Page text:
LOS ANGELES — The $2 billion sale of the Los Angeles Clippers will hinge on the technicalities of family trust law and whether Donald Sterling’s estranged wife had the right to unilaterally negotiate a deal with former Microsoft CEO Steve Ballmer.
The July 7 trial will look at the trust’s terms alone and not focus on whether the 80-year-old Sterling is mentally incapacitated, Superior Court Judge Michael Levanas said Monday.
Attorneys will argue about whether Shelly Sterling properly followed the terms of the trust in declaring Donald Sterling to be mentally incapacitated and what happens to a deal that hasn’t been closed once a trust is revoked.
Shelly Sterling struck a deal to sell the team to Ballmer in May after Donald Sterling’s racist remarks to a girlfriend were publicized and the NBA moved to oust him as an owner.
She had two doctors examine her husband and they declared that he was mentally incapacitated and unable to act as an administrator of The Sterling Family Trust, which owns the Clippers. The terms of the trust say incapacitation can be determined by two licensed doctors without ties to the family who are specialists in their field.
In court filings, Donald Sterling’s attorneys argued that he submitted to medical examination under false pretenses, there was undue influence in the doctors’ findings, and that the examination and letters regarding his mental capacity were defective and incomplete.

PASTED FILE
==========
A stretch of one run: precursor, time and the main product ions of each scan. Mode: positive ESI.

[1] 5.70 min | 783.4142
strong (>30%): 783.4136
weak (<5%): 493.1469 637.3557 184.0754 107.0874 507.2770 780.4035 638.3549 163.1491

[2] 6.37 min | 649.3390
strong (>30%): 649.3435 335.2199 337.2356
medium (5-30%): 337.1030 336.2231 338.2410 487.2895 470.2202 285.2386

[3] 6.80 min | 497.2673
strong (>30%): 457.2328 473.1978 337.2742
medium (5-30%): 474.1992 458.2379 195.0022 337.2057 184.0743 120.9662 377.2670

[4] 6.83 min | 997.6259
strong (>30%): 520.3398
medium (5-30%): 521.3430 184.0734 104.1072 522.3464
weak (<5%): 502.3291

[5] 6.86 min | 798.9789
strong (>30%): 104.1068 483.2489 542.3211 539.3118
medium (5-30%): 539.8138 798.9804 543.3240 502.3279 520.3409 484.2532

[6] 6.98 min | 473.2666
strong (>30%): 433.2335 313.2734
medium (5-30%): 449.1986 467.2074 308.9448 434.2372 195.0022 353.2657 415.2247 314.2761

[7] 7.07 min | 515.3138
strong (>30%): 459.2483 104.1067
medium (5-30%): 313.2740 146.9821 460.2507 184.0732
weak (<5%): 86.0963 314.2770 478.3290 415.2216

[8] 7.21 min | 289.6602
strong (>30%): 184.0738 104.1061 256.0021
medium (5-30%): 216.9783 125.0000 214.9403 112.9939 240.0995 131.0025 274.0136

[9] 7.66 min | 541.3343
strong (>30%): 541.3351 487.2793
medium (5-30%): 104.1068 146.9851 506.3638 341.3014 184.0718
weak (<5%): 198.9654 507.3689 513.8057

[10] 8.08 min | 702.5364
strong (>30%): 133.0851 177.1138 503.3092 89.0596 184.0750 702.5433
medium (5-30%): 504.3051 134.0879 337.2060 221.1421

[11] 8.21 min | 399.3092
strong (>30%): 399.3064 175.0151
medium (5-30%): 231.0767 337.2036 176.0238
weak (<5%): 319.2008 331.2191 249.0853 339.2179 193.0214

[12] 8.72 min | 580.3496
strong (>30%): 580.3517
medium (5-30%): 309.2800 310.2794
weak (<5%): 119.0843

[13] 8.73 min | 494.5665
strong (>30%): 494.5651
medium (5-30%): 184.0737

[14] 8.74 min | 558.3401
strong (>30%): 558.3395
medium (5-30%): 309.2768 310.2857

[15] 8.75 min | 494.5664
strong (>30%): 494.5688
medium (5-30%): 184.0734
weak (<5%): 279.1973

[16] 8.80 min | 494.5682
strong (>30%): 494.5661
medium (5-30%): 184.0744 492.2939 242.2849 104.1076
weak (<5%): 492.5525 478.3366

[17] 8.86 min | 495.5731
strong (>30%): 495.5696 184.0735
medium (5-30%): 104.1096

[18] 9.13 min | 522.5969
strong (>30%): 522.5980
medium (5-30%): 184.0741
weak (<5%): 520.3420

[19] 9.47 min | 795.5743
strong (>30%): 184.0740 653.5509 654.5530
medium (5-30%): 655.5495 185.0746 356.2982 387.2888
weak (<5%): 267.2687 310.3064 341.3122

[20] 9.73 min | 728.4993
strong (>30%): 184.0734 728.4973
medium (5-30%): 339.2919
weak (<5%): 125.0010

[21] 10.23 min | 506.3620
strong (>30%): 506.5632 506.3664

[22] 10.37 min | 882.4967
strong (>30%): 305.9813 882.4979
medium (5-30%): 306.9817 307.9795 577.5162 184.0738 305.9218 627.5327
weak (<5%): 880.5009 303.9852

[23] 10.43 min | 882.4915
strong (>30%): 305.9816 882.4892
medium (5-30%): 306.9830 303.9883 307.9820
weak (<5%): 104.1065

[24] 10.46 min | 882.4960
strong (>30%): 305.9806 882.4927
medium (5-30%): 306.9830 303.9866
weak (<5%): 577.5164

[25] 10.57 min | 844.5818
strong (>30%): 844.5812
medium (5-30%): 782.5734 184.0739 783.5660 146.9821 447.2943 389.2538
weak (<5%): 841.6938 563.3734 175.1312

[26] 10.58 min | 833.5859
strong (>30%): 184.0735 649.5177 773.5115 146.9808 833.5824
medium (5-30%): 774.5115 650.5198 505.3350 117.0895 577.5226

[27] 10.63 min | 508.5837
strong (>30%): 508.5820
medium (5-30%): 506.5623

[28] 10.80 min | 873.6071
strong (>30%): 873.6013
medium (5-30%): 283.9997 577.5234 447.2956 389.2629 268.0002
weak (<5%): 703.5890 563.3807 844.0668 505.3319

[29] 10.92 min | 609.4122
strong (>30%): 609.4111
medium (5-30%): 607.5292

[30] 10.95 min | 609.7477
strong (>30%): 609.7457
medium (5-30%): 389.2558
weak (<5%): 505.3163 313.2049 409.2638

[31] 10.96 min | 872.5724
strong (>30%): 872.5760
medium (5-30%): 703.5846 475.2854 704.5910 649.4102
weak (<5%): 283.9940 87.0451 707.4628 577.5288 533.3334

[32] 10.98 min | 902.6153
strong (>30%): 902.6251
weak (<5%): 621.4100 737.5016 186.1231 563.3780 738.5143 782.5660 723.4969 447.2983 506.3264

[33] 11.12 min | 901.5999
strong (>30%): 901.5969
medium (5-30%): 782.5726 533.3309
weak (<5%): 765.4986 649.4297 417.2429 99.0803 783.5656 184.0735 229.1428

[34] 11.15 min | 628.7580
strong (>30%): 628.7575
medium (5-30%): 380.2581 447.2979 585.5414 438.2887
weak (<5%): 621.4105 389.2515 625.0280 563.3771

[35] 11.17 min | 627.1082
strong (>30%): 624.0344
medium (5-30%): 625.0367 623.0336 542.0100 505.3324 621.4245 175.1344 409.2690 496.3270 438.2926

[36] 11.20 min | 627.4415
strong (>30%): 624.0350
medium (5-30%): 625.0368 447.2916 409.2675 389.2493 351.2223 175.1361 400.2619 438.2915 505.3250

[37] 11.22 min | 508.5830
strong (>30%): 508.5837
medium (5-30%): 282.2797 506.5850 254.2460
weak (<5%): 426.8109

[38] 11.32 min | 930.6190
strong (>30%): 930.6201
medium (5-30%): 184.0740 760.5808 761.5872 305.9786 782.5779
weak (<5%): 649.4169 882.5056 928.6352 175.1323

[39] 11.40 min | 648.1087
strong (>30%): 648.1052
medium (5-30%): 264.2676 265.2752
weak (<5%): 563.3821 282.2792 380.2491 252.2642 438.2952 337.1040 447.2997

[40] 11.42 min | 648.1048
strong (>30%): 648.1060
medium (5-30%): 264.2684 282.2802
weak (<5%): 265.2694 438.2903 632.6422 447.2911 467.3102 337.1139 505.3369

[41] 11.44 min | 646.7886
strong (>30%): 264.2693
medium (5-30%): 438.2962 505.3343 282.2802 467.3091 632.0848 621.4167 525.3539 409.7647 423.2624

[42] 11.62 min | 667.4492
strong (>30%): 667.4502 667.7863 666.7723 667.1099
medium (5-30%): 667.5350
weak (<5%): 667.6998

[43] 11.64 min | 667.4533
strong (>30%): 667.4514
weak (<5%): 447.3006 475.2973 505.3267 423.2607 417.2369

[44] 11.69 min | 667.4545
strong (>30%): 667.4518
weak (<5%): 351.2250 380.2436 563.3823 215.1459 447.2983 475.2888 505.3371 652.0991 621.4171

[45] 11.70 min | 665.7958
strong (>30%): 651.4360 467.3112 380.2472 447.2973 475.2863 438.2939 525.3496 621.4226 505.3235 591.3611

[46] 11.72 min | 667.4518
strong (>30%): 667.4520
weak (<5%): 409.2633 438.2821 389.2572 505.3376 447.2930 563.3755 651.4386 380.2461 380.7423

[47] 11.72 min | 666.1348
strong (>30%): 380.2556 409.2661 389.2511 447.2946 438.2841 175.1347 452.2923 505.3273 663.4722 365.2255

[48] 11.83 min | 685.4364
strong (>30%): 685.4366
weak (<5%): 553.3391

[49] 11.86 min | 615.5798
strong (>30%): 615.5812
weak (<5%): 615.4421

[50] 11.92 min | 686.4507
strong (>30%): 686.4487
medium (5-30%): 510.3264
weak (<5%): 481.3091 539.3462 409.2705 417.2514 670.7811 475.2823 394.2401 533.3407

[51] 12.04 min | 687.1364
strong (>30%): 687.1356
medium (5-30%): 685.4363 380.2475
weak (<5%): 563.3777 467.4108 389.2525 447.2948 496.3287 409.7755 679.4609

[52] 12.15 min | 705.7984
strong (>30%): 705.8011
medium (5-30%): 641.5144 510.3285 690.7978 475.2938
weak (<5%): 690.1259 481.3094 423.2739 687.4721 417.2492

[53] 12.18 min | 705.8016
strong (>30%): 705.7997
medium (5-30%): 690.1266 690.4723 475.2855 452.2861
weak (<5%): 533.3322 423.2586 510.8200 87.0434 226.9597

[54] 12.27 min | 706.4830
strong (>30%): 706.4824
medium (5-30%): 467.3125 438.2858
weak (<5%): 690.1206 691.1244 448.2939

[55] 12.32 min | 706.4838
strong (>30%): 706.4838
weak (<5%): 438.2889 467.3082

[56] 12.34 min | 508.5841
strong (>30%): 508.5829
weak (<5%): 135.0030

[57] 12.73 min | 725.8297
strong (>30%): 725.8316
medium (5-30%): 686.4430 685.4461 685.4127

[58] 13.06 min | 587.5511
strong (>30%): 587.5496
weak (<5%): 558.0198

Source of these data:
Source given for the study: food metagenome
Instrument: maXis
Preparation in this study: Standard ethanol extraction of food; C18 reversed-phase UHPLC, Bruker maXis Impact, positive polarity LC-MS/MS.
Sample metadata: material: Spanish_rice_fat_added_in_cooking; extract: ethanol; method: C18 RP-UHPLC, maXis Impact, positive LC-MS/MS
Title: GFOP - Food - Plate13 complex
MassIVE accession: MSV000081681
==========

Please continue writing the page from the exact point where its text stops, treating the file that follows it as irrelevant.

"There was no duping," Shelly Sterling’s attorney Pierce O’Donnell said Monday. Donald Sterling voluntarily went to Cedars Sinai Imaging Center to get scans of his brain and there was no requirement to remind Donald Sterling, who is an attorney, or his legal team of the trust’s conditions, O’Donnell wrote in court filings.
The judge said another issue likely to be "front and center" during the trial is what happens to a deal that hasn’t been closed when a trust is revoked. Donald Sterling revoked the trust on June 9 — weeks after Shelly Sterling negotiated the deal with Ballmer.
Shelly Sterling’s attorneys contend that finishing the deal is part of winding down the trust’s affairs and that she has an obligation to close the deal or Ballmer will sue.
But Donald Sterling’s attorneys argue that a revocation means probate court has no jurisdiction and that winding down affairs refers to passive actions, not a sale that markedly changes the assets in the trust and its value.
Timing has been an issue throughout the proceedings and the judge denied the request by Donald Sterling’s attorneys to postpone the trial. An expedited timetable was put forward from the beginning because NBA owners must approve what would be a record breaking deal and are scheduled to meet July 15 to vote.
That’s the same day Ballmer’s offer is set to expire — and there is no deal without the judge’s approval of the sale.
If the sale isn’t completed by Sept. 15, the league said it could seize the team and put it up for auction.